The Mid-Atlantic Fishery Management Council has released a final report summarizing the ideas, concerns, and recommendations from more than 1,500 individuals who provided input for the Visioning and Strategic Planning Project.
The Stakeholder Input Report outlines 55 themes/concerns and 123 recommendations from three of the Council’s primary stakeholder groups—the commercial industry, the recreational sector, and the environmental community. Participants commented on topics ranging from decision-making and communication procedures to management strategies for specific fisheries.
Outreach and data gathering for the report occurred over a five month period beginning in September 2011. Online and mail surveys were available to anyone interested in providing input on fisheries management, and council members and staff met with more than 200 individuals in 20 locations throughout the Northeast region in roundtable sessions. Organizations also had the opportunity to submit position letters describing their concerns and priorities for Mid-Atlantic fisheries.
“The Council has a diverse constituency, and we recognize that effective fisheries management must include meaningful stakeholder participation,” said Council Chairman Rick Robins. “We have a history of successful stock rebuilding, but we continue to struggle with maintaining full stakeholder engagement. This report and the forthcoming strategic plan will enable the Council to make decisions that are more accurately informed by stakeholder perspectives.”
The Stakeholder Input Report, which is available on the Council’s website, is organized in to three sections—Themes and Recommendations, Stakeholder Visions, and Fishery-Specific Themes. Themes and Recommendations are further organized in to six categories, including Information and Data, Management Strategies, Economic Challenges, Communication and Participation, Governance and Ecosystems.
Although stakeholder perspectives are often characterized as inherently conflicting, a number of common themes were identified by members of the commercial fishing industry, the recreational fishing sector, environmental non-governmental organizations (ENGOs), and the general public. These themes included:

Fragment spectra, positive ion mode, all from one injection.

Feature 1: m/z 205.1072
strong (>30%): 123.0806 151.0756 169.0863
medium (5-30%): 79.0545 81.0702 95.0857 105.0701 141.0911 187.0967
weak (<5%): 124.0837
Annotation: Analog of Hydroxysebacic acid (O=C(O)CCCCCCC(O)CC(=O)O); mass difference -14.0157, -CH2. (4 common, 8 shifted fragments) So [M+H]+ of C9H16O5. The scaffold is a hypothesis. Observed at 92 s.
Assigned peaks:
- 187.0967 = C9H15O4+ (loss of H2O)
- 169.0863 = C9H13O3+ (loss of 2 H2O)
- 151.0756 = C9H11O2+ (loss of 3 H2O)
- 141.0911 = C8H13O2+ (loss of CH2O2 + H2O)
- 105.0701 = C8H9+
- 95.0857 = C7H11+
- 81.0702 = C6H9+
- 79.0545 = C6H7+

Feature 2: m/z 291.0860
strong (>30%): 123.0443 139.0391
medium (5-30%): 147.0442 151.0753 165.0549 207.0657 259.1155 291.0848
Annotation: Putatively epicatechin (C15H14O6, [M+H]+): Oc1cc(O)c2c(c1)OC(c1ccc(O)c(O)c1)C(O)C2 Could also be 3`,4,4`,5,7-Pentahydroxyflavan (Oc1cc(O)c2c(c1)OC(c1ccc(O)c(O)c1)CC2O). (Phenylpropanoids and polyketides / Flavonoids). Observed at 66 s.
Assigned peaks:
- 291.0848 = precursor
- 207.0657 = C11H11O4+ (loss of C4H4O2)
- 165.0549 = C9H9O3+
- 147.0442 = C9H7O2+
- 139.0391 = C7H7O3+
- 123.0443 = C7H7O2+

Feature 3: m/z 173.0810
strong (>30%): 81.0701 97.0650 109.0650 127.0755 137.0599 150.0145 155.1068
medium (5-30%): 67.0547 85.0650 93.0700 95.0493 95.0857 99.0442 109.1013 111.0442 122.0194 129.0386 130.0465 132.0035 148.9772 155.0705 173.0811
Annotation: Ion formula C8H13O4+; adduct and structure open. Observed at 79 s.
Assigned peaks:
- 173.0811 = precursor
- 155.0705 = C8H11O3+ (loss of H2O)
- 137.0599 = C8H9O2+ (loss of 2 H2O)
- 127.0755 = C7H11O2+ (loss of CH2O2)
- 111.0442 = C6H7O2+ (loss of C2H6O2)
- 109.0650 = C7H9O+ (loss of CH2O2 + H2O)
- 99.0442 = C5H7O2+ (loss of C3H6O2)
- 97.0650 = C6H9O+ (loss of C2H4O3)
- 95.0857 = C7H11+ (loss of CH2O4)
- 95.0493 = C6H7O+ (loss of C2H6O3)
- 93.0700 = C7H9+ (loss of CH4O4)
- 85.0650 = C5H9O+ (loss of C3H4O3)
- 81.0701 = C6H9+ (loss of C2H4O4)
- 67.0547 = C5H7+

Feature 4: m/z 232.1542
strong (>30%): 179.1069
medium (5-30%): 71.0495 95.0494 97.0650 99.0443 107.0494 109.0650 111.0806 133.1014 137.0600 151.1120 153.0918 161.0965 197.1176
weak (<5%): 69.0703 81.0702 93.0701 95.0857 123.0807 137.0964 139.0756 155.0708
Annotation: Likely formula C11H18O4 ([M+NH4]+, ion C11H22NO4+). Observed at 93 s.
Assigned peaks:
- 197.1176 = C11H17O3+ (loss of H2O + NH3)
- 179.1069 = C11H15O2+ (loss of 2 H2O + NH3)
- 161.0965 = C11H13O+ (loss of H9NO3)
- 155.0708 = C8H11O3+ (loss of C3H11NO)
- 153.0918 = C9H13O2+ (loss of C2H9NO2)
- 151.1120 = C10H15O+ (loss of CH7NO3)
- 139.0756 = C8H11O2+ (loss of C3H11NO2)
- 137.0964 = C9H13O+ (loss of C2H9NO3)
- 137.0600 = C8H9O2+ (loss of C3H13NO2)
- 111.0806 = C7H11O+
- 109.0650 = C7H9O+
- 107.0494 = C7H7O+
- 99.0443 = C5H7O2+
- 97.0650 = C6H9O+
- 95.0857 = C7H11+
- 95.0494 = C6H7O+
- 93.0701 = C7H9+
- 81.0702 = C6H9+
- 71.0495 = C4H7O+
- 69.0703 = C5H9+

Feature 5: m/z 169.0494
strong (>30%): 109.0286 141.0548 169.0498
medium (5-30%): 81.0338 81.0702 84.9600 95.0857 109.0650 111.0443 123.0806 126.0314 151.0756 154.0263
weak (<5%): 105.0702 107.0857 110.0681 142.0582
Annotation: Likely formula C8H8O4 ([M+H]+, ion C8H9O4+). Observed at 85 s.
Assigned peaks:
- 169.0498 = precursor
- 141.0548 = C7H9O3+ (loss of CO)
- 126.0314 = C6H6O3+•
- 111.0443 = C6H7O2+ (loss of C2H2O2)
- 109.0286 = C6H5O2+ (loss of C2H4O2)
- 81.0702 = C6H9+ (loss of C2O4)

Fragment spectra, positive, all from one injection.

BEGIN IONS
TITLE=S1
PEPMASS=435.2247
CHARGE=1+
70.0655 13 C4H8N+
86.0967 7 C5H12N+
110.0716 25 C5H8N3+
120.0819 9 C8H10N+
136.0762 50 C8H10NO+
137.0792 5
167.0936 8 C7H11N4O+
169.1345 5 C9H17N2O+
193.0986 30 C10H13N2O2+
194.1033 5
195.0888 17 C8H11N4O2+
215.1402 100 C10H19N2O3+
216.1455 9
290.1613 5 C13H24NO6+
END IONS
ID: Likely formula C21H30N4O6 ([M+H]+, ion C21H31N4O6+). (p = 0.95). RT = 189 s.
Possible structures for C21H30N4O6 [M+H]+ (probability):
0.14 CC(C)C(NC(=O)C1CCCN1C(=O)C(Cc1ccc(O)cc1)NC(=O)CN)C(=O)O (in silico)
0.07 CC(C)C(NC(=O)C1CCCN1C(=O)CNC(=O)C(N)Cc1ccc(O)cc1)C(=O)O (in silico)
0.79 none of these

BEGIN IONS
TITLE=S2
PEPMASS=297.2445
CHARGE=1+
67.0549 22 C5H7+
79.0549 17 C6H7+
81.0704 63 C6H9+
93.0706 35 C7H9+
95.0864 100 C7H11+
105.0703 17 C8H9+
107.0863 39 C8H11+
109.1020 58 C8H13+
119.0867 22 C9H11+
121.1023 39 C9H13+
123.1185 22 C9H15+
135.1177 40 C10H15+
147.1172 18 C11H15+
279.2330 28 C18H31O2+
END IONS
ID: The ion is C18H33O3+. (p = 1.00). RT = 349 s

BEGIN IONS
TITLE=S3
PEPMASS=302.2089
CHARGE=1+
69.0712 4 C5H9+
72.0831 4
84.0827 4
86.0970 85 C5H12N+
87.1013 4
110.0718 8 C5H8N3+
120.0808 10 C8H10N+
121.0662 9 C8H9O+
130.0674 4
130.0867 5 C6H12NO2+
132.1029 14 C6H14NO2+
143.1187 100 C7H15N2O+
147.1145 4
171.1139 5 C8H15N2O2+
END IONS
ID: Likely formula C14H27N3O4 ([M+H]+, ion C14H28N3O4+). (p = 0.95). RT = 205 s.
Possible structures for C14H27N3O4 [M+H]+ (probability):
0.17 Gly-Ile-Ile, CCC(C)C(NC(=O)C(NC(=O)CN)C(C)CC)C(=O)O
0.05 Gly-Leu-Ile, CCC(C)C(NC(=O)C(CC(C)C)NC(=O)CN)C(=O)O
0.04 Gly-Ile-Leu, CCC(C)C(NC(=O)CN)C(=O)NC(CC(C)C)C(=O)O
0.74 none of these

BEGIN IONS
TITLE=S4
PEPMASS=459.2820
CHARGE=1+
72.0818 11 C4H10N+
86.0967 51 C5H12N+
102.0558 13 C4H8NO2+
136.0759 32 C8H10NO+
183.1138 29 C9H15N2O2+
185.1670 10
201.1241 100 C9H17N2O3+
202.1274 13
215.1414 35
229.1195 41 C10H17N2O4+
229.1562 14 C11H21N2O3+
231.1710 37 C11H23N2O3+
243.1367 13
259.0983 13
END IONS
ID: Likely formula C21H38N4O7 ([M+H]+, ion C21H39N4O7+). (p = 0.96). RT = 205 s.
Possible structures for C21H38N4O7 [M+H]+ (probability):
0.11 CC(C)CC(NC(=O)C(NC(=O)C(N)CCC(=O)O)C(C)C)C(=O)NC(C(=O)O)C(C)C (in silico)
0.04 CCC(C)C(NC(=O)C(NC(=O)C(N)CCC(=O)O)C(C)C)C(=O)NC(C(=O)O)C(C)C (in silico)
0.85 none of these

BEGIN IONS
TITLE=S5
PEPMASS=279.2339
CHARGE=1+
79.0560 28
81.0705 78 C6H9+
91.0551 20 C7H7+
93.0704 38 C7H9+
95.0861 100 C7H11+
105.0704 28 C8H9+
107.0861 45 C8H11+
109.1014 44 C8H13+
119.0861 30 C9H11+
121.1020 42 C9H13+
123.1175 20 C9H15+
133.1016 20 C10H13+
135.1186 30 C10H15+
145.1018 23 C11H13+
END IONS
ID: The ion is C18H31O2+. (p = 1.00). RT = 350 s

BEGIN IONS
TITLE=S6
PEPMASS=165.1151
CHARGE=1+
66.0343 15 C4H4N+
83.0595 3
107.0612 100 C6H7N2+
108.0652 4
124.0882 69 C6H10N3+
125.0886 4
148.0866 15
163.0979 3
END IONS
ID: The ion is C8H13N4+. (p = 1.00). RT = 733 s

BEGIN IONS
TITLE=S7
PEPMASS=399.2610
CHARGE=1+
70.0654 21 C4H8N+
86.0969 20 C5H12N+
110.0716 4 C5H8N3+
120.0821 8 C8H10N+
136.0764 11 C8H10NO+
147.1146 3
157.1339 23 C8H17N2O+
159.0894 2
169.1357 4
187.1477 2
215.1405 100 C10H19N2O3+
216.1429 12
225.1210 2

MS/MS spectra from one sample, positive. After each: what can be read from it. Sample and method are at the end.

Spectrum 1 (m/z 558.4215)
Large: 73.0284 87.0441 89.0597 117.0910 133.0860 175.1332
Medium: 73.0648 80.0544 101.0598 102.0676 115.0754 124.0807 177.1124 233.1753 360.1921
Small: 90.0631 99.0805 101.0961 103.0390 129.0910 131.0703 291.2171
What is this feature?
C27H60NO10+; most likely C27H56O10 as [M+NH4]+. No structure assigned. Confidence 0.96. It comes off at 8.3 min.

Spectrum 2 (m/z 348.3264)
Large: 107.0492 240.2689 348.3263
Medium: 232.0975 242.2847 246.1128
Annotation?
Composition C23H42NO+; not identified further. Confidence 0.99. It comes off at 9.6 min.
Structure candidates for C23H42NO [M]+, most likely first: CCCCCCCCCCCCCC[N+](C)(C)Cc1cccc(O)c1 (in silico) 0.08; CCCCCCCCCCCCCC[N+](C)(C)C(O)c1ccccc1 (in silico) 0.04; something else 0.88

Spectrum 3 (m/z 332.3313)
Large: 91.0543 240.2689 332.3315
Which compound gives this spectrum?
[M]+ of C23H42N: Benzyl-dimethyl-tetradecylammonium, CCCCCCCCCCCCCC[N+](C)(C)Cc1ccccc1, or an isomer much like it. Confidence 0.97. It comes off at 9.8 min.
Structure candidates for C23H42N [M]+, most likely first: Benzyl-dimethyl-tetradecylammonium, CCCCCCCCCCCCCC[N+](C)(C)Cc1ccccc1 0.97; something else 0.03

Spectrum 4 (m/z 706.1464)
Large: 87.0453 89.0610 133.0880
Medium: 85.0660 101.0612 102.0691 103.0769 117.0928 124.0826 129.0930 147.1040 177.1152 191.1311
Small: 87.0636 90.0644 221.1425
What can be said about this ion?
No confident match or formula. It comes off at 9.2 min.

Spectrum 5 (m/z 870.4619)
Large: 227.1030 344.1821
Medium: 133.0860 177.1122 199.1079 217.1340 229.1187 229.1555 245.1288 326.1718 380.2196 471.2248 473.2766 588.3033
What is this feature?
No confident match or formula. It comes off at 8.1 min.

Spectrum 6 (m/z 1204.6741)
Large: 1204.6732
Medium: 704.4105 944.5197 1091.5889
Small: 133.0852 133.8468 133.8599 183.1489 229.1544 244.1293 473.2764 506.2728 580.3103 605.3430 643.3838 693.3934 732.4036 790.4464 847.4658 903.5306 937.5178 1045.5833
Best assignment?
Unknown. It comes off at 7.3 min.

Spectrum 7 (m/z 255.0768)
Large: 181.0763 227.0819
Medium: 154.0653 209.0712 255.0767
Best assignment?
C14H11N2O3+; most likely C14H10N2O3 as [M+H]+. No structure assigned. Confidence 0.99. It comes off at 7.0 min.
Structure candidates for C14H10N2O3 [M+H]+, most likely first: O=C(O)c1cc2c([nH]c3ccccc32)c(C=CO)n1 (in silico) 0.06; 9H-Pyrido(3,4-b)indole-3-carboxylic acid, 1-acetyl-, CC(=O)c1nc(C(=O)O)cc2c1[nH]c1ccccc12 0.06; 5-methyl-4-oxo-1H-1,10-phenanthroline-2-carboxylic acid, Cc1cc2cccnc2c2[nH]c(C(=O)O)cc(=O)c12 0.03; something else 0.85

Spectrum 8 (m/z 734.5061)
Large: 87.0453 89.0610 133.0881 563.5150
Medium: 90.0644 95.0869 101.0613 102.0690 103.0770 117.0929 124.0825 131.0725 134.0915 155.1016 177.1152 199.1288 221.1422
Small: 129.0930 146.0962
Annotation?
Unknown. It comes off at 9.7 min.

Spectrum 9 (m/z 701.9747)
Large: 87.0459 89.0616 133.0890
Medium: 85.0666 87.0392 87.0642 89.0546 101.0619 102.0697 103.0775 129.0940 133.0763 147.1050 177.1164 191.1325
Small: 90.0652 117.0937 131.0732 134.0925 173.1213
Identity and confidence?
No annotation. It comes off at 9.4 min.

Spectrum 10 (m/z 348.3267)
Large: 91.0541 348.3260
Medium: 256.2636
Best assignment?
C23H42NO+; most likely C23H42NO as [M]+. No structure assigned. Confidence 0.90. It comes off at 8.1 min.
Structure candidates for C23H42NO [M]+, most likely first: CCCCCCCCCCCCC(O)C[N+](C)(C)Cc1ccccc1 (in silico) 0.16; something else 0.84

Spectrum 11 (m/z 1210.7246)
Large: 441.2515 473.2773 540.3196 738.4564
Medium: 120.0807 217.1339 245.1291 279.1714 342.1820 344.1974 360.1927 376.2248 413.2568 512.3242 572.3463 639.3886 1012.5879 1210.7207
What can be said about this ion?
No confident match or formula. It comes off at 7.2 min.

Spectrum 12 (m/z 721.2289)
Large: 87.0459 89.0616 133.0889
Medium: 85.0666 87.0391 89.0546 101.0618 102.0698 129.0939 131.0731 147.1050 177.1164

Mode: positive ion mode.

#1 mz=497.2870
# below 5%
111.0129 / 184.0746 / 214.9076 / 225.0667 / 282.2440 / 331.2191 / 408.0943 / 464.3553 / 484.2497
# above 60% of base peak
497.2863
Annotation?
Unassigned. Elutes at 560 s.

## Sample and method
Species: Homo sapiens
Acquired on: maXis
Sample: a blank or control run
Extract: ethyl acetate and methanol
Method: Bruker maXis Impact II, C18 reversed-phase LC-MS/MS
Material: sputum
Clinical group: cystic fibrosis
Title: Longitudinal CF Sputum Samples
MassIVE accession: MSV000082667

- There is a lack of confidence in the data that drive fishery management decisions.
- Stakeholders are not as involved in the Council process as they can and should be.
- Different jurisdictions and regulations among the many fishery management organizations result in complexity and inconsistency.
- There is a need for increased transparency and clearer communications in fisheries management.
- The dynamics of the ecosystem and food web should be considered to a greater extent in fisheries management decisions.
- Stakeholders are not adequately represented on the Council.
- Pollution is negatively affecting the health of fish stocks.
In addition to voicing concerns and providing recommendations, stakeholders identified elements of a “Vision” for successful fisheries and fisheries management in the Mid-Atlantic. Five common characteristics of a vision were identified across all stakeholder groups, including:
- Fish populations are thriving and are harvested at sustainable levels.
- Management decisions are based on sound data and science.
- There is equitable consideration of the needs of diverse stakeholder groups; the interest of no one stakeholder group outweighs another.
- There is little waste in the fisheries, and regulatory discards are minimal.
- More stakeholders are involved in the management process.
The report will play a critical role in the Council’s strategic planning process, scheduled to begin next month when the newly-established Visioning and Strategic Planning Working Group meets for the first time. The working group, comprising approximately 25 Council members and stakeholders, will draft a Vision, Goal Statement, and 10-year Strategic Plan to guide the Council’s management decisions and priorities.
“This report is the product of the largest outreach and data gathering initiative the Council has ever undertaken. There is a sincere commitment among Council members to integrate stakeholder input in to the strategic plan as much as possible,” said Chairman Robins. “We are grateful to the 1,500 stakeholders who took the time to share their concerns and ideas with us, and the vision and strategic plan will reflect their input.”
Additional details about the strategic planning process and opportunities for involvement will be posted in August.